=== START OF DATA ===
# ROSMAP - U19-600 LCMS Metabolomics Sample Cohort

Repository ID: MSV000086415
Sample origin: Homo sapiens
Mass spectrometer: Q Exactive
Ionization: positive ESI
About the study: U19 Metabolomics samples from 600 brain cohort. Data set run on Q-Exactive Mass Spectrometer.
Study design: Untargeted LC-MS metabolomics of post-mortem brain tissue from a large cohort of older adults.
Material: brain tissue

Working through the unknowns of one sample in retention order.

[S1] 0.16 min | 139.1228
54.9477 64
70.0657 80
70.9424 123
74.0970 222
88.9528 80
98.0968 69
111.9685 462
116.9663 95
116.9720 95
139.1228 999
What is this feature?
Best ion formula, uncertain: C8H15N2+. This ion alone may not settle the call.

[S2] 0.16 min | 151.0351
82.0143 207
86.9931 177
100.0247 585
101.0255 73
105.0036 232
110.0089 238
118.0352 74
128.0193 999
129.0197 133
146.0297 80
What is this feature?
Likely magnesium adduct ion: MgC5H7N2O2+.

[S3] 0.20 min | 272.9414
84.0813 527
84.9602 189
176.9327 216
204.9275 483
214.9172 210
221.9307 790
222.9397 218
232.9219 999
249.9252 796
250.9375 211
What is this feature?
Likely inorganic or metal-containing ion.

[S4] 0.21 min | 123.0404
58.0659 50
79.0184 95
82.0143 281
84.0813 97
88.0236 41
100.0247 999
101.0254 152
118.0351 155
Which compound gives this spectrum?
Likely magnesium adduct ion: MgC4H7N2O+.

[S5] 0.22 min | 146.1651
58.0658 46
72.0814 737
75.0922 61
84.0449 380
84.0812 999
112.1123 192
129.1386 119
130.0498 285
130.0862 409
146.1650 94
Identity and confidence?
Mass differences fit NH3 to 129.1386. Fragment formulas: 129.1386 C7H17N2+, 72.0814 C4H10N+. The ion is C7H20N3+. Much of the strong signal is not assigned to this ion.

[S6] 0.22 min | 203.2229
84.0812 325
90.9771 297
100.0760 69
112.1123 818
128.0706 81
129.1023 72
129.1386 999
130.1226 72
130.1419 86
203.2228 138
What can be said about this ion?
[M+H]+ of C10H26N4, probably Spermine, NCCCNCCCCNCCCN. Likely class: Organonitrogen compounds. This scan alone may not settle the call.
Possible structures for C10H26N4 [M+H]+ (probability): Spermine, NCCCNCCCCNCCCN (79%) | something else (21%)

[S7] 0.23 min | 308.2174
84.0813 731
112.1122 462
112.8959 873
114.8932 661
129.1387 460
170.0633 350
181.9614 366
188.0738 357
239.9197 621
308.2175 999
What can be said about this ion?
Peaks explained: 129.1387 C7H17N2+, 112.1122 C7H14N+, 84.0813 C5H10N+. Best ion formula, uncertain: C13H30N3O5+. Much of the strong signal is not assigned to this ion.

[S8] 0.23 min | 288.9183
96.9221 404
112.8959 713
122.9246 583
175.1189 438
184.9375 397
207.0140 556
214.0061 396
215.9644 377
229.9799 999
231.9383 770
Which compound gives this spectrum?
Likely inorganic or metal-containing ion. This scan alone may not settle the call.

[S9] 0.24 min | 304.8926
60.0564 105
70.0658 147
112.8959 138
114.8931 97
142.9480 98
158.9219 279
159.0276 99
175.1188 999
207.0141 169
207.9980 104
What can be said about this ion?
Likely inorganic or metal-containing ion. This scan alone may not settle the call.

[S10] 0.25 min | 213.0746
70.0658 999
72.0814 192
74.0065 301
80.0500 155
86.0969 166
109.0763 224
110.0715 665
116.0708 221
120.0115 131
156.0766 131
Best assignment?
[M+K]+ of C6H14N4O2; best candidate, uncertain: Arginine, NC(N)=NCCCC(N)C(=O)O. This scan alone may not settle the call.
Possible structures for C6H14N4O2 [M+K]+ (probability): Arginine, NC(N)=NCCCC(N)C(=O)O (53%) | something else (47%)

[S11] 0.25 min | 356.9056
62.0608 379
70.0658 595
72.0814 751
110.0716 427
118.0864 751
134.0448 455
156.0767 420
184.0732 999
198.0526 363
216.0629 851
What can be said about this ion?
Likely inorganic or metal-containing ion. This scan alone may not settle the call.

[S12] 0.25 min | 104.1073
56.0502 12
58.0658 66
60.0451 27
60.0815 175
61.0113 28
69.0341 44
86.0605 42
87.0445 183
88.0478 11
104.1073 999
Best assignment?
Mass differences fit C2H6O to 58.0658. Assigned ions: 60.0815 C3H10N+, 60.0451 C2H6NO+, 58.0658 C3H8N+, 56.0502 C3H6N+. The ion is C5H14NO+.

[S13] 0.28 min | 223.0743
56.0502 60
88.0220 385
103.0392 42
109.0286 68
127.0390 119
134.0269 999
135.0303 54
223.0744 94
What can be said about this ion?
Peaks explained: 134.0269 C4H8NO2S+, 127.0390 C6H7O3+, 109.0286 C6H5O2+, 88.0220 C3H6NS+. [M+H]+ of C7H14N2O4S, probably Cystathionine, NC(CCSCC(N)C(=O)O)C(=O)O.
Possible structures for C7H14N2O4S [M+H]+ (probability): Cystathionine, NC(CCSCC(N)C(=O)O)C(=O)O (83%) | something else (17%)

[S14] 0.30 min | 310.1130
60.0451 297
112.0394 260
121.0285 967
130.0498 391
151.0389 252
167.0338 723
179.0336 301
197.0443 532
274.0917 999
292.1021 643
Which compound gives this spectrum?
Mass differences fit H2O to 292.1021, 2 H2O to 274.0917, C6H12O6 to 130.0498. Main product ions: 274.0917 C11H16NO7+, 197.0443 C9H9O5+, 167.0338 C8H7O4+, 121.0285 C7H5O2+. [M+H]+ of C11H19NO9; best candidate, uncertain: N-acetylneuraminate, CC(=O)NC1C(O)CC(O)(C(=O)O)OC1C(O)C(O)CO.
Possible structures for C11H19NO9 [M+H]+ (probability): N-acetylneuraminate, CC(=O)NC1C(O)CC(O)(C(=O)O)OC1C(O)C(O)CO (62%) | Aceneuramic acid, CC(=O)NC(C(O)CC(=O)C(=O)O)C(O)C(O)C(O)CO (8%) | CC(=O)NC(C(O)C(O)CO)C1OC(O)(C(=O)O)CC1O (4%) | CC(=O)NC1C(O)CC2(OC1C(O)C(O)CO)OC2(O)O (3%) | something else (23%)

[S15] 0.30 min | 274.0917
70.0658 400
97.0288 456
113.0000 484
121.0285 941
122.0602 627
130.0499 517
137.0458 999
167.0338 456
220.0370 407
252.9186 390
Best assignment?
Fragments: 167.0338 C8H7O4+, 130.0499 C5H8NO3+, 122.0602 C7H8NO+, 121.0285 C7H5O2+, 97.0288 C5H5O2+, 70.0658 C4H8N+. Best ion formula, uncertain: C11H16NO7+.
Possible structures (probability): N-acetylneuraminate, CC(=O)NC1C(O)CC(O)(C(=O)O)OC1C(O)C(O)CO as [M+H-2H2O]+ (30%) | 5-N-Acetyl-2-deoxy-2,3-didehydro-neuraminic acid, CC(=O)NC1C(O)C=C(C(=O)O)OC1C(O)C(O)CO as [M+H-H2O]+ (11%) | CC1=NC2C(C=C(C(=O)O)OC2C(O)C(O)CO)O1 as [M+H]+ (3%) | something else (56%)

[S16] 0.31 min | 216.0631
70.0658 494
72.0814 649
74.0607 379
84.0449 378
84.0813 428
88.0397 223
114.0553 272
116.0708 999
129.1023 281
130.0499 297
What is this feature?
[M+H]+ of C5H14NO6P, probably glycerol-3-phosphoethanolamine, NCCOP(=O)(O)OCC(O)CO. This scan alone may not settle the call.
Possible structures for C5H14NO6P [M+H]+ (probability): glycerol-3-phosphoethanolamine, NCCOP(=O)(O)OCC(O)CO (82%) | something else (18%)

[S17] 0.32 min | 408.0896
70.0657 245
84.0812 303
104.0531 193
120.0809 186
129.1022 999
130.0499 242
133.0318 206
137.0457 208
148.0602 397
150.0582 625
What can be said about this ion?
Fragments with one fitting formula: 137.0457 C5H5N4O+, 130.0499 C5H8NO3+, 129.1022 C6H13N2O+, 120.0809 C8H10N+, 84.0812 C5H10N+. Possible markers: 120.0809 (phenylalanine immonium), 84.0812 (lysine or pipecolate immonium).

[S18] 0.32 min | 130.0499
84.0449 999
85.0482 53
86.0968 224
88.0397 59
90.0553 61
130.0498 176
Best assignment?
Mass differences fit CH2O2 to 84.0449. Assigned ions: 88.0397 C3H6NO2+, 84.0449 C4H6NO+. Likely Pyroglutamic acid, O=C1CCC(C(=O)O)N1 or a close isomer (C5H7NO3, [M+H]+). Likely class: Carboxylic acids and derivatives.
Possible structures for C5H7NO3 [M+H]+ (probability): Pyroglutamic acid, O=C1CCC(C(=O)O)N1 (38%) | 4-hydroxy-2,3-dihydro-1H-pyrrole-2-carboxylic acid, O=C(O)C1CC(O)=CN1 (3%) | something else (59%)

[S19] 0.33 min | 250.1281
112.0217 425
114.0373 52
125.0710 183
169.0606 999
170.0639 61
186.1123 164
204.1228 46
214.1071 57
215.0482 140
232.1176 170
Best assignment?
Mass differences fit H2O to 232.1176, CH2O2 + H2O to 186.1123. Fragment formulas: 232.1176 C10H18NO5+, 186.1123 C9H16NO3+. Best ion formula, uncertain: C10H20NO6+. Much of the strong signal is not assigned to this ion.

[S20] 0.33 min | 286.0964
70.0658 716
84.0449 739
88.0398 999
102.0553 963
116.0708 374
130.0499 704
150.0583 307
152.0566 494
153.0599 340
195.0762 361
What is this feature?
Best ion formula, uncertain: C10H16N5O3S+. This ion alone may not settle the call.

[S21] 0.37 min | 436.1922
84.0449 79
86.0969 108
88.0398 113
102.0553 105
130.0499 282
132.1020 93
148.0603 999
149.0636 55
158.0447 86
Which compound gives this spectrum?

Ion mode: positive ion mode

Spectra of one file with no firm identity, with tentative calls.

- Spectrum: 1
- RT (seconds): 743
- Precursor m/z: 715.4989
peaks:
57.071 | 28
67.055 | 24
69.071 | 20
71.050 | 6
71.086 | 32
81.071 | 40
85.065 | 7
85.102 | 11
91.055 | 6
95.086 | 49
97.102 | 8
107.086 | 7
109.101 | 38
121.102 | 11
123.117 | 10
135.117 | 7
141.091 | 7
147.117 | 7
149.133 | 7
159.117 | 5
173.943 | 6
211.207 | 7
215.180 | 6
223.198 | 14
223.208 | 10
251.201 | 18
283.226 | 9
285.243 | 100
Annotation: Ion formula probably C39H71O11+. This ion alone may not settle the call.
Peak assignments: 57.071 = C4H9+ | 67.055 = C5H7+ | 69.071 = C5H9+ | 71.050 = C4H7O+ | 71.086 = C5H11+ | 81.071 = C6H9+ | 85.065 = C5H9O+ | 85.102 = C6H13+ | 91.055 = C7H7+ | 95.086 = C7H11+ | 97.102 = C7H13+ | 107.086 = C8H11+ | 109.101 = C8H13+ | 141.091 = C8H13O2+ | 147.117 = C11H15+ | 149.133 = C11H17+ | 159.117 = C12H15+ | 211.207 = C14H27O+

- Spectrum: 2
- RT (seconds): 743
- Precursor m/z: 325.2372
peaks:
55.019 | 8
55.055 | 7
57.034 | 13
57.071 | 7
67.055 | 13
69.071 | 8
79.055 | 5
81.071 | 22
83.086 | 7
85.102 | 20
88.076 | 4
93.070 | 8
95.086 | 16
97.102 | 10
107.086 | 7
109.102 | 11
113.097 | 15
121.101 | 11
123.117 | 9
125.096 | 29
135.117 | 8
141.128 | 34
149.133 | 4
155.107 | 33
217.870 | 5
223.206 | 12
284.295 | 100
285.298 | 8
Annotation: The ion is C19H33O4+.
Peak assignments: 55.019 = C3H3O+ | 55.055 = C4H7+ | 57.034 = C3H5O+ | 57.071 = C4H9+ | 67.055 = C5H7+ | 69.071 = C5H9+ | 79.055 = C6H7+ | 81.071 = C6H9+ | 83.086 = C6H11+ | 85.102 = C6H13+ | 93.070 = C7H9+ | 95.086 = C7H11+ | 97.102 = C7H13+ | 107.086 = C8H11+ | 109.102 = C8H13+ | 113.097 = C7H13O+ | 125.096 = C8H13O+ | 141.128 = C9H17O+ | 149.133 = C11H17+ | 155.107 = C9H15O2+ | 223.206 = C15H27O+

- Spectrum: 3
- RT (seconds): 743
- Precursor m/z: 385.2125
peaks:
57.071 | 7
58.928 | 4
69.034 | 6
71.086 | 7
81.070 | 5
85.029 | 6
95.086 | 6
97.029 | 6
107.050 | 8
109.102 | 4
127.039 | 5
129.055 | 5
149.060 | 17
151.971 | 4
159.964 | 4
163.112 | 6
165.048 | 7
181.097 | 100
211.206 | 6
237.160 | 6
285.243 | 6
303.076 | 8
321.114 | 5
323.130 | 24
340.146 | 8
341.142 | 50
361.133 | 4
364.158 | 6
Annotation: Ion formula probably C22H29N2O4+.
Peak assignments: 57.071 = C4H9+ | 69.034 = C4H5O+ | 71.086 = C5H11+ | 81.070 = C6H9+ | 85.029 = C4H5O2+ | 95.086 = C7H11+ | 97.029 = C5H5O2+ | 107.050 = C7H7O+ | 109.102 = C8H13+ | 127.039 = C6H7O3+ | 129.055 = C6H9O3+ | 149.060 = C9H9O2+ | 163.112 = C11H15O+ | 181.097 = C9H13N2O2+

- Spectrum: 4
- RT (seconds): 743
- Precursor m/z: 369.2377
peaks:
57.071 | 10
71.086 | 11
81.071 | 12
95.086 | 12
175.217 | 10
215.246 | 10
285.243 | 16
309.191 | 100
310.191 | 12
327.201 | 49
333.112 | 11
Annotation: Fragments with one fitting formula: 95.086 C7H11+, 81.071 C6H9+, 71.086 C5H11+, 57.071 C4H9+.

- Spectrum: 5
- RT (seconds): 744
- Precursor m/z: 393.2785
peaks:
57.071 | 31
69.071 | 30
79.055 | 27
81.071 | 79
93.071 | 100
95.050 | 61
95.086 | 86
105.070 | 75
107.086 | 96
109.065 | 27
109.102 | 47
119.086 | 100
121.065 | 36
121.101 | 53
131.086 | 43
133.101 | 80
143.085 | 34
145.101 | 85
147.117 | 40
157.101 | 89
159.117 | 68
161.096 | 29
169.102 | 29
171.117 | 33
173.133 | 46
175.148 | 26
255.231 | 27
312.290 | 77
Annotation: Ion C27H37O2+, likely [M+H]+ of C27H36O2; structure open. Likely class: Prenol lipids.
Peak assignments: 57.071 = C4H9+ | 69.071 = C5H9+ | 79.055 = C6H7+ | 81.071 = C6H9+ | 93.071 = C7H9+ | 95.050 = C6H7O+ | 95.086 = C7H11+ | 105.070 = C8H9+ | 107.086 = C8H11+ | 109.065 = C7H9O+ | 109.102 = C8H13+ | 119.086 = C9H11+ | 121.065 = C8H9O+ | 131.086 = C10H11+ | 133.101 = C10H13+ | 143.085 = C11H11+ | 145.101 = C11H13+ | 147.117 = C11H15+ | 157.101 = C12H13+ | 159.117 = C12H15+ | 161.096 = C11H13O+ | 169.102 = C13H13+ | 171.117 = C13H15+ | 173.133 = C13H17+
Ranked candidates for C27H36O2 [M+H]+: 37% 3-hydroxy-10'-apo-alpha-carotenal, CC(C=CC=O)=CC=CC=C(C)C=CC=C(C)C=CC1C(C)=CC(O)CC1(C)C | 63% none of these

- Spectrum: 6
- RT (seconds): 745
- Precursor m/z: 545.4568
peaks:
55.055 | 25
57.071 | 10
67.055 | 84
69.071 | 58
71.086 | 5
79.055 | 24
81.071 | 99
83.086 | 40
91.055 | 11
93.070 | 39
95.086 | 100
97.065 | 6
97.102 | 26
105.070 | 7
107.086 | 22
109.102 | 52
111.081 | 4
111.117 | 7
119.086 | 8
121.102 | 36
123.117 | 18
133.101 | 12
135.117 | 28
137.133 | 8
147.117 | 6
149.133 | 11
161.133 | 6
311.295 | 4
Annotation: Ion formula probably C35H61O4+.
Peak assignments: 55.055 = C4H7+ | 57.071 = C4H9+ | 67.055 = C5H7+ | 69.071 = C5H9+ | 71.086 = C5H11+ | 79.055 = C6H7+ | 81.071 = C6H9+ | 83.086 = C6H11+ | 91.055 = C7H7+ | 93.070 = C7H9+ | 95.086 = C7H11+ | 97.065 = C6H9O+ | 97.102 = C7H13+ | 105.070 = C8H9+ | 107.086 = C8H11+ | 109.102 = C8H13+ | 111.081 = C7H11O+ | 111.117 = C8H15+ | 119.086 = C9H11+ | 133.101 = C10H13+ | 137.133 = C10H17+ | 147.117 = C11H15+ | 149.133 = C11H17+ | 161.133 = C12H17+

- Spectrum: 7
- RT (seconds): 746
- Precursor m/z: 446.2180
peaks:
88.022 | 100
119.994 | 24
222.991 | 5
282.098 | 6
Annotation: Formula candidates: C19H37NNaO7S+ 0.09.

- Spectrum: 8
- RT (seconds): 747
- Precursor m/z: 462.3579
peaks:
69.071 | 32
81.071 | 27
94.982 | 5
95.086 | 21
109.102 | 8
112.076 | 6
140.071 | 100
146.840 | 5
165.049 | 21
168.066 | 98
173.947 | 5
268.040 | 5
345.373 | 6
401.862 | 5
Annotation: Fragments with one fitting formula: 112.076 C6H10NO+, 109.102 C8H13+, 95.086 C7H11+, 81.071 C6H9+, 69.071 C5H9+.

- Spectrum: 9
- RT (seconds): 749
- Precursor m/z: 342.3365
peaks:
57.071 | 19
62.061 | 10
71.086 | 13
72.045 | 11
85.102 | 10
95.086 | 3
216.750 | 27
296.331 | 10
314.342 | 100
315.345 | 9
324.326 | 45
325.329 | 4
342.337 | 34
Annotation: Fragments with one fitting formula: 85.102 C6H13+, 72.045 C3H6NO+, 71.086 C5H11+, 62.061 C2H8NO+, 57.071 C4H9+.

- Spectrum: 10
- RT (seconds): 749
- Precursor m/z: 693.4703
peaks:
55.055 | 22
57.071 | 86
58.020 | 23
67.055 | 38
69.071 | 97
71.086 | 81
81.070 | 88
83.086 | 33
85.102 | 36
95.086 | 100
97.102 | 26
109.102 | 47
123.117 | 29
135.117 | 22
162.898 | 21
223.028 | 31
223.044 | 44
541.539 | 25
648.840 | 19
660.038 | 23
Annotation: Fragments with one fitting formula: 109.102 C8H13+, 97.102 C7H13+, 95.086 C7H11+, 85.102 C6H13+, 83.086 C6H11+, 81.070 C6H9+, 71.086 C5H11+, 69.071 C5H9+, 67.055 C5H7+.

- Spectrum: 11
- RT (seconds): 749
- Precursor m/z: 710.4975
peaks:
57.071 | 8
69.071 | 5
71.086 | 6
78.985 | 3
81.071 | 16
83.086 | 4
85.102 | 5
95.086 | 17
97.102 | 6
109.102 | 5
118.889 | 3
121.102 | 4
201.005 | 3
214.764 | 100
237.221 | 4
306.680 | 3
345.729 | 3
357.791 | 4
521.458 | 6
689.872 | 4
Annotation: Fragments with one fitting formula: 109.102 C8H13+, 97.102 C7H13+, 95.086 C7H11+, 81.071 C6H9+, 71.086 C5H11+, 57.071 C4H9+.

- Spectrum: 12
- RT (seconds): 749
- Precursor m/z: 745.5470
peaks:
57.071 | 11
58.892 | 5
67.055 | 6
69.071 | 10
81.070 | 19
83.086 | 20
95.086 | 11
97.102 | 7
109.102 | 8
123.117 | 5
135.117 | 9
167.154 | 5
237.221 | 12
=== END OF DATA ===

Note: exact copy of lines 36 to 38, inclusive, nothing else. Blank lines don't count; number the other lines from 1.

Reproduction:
[S3] 0.20 min | 272.9414
84.0813 527
84.9602 189